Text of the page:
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Review: Corsair 120GB Force Series 3 SSD

by Parm Mann on 29 June 2011, 13:00 4.0

Tags: Corsair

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Introduction

The second-generation SandForce SF-2000-series controller has been promising ultra-quick SSDs for over eight months, but a wide range of drives based around the new chip are only now beginning to filter through to retail. The delay suggests that validating the firmware accompanying the high-speed controller hasn't been a straightforward process, and recent evidence intimates that some drive manufacturers have experienced more issues than others.

Corsair, for example, was forced to recall its first batch of 120GB Force Series 3 drives having identified that "a significant percentage" did not operate to specification. The manufacturer opted not to go into specifics, but added that the faulty drives required changes to both the SSD's firmware and hardware components.

The drive has had a turbulent route to retail, but Corsair has responsibly dealt with the recall and has no hesitation in stating that the 'fixed' model now sitting on store shelves is "one of the best PC performance investments you can make". Let's find out if that's true.

Introducing the Force Series 3

Designed to make use of the high-speed SATA 6Gbps interface, the Force Series 3 family of SSDs arrives armed with a latest-generation SandForce SF-2281 controller and touts read and write speeds of up to 550MB/s and 520MB/s, respectively.

That's enthusiast-class performance, but the drives - available initially in 120GB and 240GB capacities - aim to deliver "impressive speed at an attractive price". Ambitious claims, but a quick scout around the virtual shelves of various online retailers suggests that pricing is very competitive. At the time of writing, the 120GB Force Series 3 drive carries an asking price of £170 - identical to that of Corsair's previous-generation Force F120.

Corsair's keen pricing should make the SATA 6Gbps model a no-brainer for consumers in the market for a Force Series SSD, but the Force Series 3 won't be positioned at the top of Corsair's performance line for long. That spot's reserved for the soon-to-be-unleashed Force GT - a revised version of the Force Series 3 that swaps out affordable asynchronous NAND flash memory in favour of quicker synchronous NAND.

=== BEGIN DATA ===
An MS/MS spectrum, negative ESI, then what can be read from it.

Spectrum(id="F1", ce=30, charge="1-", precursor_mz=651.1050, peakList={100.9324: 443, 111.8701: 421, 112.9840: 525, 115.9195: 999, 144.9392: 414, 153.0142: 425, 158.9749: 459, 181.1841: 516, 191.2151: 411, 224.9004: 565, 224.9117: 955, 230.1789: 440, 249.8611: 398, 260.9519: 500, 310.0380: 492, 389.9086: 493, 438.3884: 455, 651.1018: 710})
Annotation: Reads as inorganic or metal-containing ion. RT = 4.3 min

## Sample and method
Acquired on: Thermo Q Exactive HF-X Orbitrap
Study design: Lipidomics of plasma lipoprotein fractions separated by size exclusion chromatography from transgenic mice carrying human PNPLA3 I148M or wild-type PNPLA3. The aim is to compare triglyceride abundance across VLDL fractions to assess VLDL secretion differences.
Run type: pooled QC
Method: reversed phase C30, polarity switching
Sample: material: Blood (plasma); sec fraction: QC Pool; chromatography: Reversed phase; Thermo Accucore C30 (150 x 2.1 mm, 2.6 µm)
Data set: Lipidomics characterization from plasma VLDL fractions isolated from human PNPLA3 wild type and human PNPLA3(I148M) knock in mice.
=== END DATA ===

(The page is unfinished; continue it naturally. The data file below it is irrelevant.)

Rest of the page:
The Force Series 3 should offer plenty of speed, but the premium Force GT will almost certainly be quicker - particularly when dealing with compressed data sets. And Corsair isn't the first manufacturer to offer a two-tier SandForce SF-2281 product range - its Force Series 3 and Force GT drives will go head-to-head with OCZ's Agility 3 (asynchronous) and Vertex 3 (synchronous).

A closer look at the 120GB Force Series 3 SSD

The 2.5in 120GB Force Series 3 drive arrives bundled with a 3.5in mounting adapter and is finished in a matte-black shell that's a perfect match for Corsair's Obsidian Series chassis.

Peeling back the enclosure provides us with a good look at the drive's key components.

As pictured above, Corsair's PCB is equipped with a SandForce SF-2281VB1-SDC controller - the same processor found in OCZ's Agility 3 - and a collection of 25nm, 8GB Micron asynchronous NAND flash memory devices.

What's important here is that each flash memory device consists of a single 64Gbit die, whereas higher-capacity 240GB drives generally feature a pair of 64Gbit die per device. This means the 120GB model has far fewer NAND die communicating with the controller in parallel, and we'll see how that impacts performance a little later in the review.

A total of 16 chips - eight on the front, eight on the back - give the drive a total capacity of 128GB, but a single 8GB die is set aside for RAISE - a RAID-like protection mechanism integrated into the SandForce controller to protect against flash block failures.

Working with what's left gives Windows 7 a healthy formatted capacity of 111GB.

What's interesting is that Crucial's award-winning m4 SSD offers an extra 8GB at the same £170 price point, but does Corsair's SandForce-powered drive have the edge in performance?